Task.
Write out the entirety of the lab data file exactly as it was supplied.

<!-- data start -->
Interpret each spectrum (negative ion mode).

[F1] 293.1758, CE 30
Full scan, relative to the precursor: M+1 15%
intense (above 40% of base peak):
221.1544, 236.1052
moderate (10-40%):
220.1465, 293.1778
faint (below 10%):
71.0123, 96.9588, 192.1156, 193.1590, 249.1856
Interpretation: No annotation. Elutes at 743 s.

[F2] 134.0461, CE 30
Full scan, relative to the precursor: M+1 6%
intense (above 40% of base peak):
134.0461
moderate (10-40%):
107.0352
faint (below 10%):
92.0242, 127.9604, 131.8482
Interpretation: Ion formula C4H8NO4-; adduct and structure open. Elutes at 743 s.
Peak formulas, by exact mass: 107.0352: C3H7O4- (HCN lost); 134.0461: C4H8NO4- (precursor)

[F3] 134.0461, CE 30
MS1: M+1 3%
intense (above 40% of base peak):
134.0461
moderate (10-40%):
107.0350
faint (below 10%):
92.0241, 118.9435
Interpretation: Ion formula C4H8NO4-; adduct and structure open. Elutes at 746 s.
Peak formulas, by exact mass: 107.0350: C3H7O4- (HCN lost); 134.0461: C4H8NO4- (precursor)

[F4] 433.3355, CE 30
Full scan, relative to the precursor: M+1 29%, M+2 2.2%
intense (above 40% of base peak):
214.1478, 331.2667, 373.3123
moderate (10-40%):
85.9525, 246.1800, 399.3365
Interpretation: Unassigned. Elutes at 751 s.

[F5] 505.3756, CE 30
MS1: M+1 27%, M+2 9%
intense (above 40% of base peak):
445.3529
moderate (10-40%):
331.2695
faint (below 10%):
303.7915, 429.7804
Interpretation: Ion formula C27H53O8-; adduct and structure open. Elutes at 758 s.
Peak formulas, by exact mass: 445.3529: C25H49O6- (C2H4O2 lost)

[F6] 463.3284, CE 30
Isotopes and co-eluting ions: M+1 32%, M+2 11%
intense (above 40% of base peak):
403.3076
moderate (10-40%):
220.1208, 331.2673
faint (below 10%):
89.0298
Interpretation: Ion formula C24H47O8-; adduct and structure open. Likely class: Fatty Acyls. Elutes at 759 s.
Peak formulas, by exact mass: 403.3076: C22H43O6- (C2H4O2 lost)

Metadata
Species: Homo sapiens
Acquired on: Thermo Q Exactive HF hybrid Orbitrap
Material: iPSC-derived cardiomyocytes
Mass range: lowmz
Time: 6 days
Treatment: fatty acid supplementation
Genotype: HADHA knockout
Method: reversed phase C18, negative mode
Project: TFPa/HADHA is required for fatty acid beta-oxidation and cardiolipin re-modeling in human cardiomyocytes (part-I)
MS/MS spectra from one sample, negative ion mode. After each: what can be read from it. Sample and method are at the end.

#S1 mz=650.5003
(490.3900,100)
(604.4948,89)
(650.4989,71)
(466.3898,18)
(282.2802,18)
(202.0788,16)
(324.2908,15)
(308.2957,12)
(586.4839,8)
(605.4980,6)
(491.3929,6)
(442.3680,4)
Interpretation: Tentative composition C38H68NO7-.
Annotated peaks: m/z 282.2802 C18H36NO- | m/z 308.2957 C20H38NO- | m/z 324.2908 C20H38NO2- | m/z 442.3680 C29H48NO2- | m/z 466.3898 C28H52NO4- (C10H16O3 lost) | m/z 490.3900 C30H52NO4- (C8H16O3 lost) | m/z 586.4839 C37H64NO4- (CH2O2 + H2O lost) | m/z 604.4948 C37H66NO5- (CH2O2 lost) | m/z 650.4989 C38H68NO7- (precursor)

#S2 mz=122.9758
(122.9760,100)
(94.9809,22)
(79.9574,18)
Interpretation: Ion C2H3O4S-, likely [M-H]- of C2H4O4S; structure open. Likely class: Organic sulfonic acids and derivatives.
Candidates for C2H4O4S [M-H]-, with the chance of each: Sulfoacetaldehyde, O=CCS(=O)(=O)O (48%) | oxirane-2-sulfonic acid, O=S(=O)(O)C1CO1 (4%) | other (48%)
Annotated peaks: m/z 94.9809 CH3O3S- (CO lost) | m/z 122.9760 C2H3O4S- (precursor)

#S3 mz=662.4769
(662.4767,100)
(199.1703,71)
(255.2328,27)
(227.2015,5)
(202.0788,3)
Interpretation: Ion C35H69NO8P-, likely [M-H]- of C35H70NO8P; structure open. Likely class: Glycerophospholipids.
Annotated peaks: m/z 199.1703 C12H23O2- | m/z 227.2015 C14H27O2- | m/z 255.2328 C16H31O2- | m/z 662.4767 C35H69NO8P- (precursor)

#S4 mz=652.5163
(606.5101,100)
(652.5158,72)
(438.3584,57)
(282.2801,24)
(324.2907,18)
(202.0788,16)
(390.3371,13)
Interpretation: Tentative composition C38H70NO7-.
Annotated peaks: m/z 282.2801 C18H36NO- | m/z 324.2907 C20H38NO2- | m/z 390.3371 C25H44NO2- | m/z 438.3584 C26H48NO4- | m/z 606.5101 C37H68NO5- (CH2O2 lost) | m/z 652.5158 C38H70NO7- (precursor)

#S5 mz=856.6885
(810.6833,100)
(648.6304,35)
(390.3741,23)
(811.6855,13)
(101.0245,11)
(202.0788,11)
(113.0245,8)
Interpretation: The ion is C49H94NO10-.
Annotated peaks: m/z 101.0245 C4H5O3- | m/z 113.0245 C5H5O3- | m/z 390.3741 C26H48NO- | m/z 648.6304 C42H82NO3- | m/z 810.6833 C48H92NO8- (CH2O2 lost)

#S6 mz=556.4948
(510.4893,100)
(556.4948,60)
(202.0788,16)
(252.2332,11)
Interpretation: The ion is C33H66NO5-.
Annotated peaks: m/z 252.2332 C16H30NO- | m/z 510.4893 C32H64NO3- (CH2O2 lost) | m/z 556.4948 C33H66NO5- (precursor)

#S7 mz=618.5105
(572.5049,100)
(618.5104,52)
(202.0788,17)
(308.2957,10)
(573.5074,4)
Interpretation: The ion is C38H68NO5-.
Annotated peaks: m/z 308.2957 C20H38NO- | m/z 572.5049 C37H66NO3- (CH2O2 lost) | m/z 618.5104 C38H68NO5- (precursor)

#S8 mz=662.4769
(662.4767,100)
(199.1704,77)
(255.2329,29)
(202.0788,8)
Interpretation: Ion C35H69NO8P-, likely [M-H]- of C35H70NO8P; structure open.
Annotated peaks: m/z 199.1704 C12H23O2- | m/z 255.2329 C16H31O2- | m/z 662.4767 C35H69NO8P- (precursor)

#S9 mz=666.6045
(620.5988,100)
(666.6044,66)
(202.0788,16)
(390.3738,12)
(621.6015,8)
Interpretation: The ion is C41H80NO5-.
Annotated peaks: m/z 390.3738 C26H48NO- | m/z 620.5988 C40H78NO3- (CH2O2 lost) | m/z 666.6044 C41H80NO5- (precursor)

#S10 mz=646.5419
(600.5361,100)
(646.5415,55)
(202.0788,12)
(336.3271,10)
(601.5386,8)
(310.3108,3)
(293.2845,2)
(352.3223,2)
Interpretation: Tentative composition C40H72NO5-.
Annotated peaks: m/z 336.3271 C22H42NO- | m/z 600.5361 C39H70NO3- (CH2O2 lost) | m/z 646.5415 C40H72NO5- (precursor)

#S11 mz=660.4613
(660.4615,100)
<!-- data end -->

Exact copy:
Interpret each spectrum (negative ion mode).

[F1] 293.1758, CE 30
Full scan, relative to the precursor: M+1 15%
intense (above 40% of base peak):
221.1544, 236.1052
moderate (10-40%):
220.1465, 293.1778
faint (below 10%):
71.0123, 96.9588, 192.1156, 193.1590, 249.1856
Interpretation: No annotation. Elutes at 743 s.

[F2] 134.0461, CE 30
Full scan, relative to the precursor: M+1 6%
intense (above 40% of base peak):
134.0461
moderate (10-40%):
107.0352
faint (below 10%):
92.0242, 127.9604, 131.8482
Interpretation: Ion formula C4H8NO4-; adduct and structure open. Elutes at 743 s.
Peak formulas, by exact mass: 107.0352: C3H7O4- (HCN lost); 134.0461: C4H8NO4- (precursor)

[F3] 134.0461, CE 30
MS1: M+1 3%
intense (above 40% of base peak):
134.0461
moderate (10-40%):
107.0350
faint (below 10%):
92.0241, 118.9435
Interpretation: Ion formula C4H8NO4-; adduct and structure open. Elutes at 746 s.
Peak formulas, by exact mass: 107.0350: C3H7O4- (HCN lost); 134.0461: C4H8NO4- (precursor)

[F4] 433.3355, CE 30
Full scan, relative to the precursor: M+1 29%, M+2 2.2%
intense (above 40% of base peak):
214.1478, 331.2667, 373.3123
moderate (10-40%):
85.9525, 246.1800, 399.3365
Interpretation: Unassigned. Elutes at 751 s.

[F5] 505.3756, CE 30
MS1: M+1 27%, M+2 9%
intense (above 40% of base peak):
445.3529
moderate (10-40%):
331.2695
faint (below 10%):
303.7915, 429.7804
Interpretation: Ion formula C27H53O8-; adduct and structure open. Elutes at 758 s.
Peak formulas, by exact mass: 445.3529: C25H49O6- (C2H4O2 lost)

[F6] 463.3284, CE 30
Isotopes and co-eluting ions: M+1 32%, M+2 11%
intense (above 40% of base peak):
403.3076
moderate (10-40%):
220.1208, 331.2673
faint (below 10%):
89.0298
Interpretation: Ion formula C24H47O8-; adduct and structure open. Likely class: Fatty Acyls. Elutes at 759 s.
Peak formulas, by exact mass: 403.3076: C22H43O6- (C2H4O2 lost)

Metadata
Species: Homo sapiens
Acquired on: Thermo Q Exactive HF hybrid Orbitrap
Material: iPSC-derived cardiomyocytes
Mass range: lowmz
Time: 6 days
Treatment: fatty acid supplementation
Genotype: HADHA knockout
Method: reversed phase C18, negative mode
Project: TFPa/HADHA is required for fatty acid beta-oxidation and cardiolipin re-modeling in human cardiomyocytes (part-I)
MS/MS spectra from one sample, negative ion mode. After each: what can be read from it. Sample and method are at the end.

#S1 mz=650.5003
(490.3900,100)
(604.4948,89)
(650.4989,71)
(466.3898,18)
(282.2802,18)
(202.0788,16)
(324.2908,15)
(308.2957,12)
(586.4839,8)
(605.4980,6)
(491.3929,6)
(442.3680,4)
Interpretation: Tentative composition C38H68NO7-.
Annotated peaks: m/z 282.2802 C18H36NO- | m/z 308.2957 C20H38NO- | m/z 324.2908 C20H38NO2- | m/z 442.3680 C29H48NO2- | m/z 466.3898 C28H52NO4- (C10H16O3 lost) | m/z 490.3900 C30H52NO4- (C8H16O3 lost) | m/z 586.4839 C37H64NO4- (CH2O2 + H2O lost) | m/z 604.4948 C37H66NO5- (CH2O2 lost) | m/z 650.4989 C38H68NO7- (precursor)

#S2 mz=122.9758
(122.9760,100)
(94.9809,22)
(79.9574,18)
Interpretation: Ion C2H3O4S-, likely [M-H]- of C2H4O4S; structure open. Likely class: Organic sulfonic acids and derivatives.
Candidates for C2H4O4S [M-H]-, with the chance of each: Sulfoacetaldehyde, O=CCS(=O)(=O)O (48%) | oxirane-2-sulfonic acid, O=S(=O)(O)C1CO1 (4%) | other (48%)
Annotated peaks: m/z 94.9809 CH3O3S- (CO lost) | m/z 122.9760 C2H3O4S- (precursor)

#S3 mz=662.4769
(662.4767,100)
(199.1703,71)
(255.2328,27)
(227.2015,5)
(202.0788,3)
Interpretation: Ion C35H69NO8P-, likely [M-H]- of C35H70NO8P; structure open. Likely class: Glycerophospholipids.
Annotated peaks: m/z 199.1703 C12H23O2- | m/z 227.2015 C14H27O2- | m/z 255.2328 C16H31O2- | m/z 662.4767 C35H69NO8P- (precursor)

#S4 mz=652.5163
(606.5101,100)
(652.5158,72)
(438.3584,57)
(282.2801,24)
(324.2907,18)
(202.0788,16)
(390.3371,13)
Interpretation: Tentative composition C38H70NO7-.
Annotated peaks: m/z 282.2801 C18H36NO- | m/z 324.2907 C20H38NO2- | m/z 390.3371 C25H44NO2- | m/z 438.3584 C26H48NO4- | m/z 606.5101 C37H68NO5- (CH2O2 lost) | m/z 652.5158 C38H70NO7- (precursor)

#S5 mz=856.6885
(810.6833,100)
(648.6304,35)
(390.3741,23)
(811.6855,13)
(101.0245,11)
(202.0788,11)
(113.0245,8)
Interpretation: The ion is C49H94NO10-.
Annotated peaks: m/z 101.0245 C4H5O3- | m/z 113.0245 C5H5O3- | m/z 390.3741 C26H48NO- | m/z 648.6304 C42H82NO3- | m/z 810.6833 C48H92NO8- (CH2O2 lost)

#S6 mz=556.4948
(510.4893,100)
(556.4948,60)
(202.0788,16)
(252.2332,11)
Interpretation: The ion is C33H66NO5-.
Annotated peaks: m/z 252.2332 C16H30NO- | m/z 510.4893 C32H64NO3- (CH2O2 lost) | m/z 556.4948 C33H66NO5- (precursor)

#S7 mz=618.5105
(572.5049,100)
(618.5104,52)
(202.0788,17)
(308.2957,10)
(573.5074,4)
Interpretation: The ion is C38H68NO5-.
Annotated peaks: m/z 308.2957 C20H38NO- | m/z 572.5049 C37H66NO3- (CH2O2 lost) | m/z 618.5104 C38H68NO5- (precursor)

#S8 mz=662.4769
(662.4767,100)
(199.1704,77)
(255.2329,29)
(202.0788,8)
Interpretation: Ion C35H69NO8P-, likely [M-H]- of C35H70NO8P; structure open.
Annotated peaks: m/z 199.1704 C12H23O2- | m/z 255.2329 C16H31O2- | m/z 662.4767 C35H69NO8P- (precursor)

#S9 mz=666.6045
(620.5988,100)
(666.6044,66)
(202.0788,16)
(390.3738,12)
(621.6015,8)
Interpretation: The ion is C41H80NO5-.
Annotated peaks: m/z 390.3738 C26H48NO- | m/z 620.5988 C40H78NO3- (CH2O2 lost) | m/z 666.6044 C41H80NO5- (precursor)

#S10 mz=646.5419
(600.5361,100)
(646.5415,55)
(202.0788,12)
(336.3271,10)
(601.5386,8)
(310.3108,3)
(293.2845,2)
(352.3223,2)
Interpretation: Tentative composition C40H72NO5-.
Annotated peaks: m/z 336.3271 C22H42NO- | m/z 600.5361 C39H70NO3- (CH2O2 lost) | m/z 646.5415 C40H72NO5- (precursor)

#S11 mz=660.4613
(660.4615,100)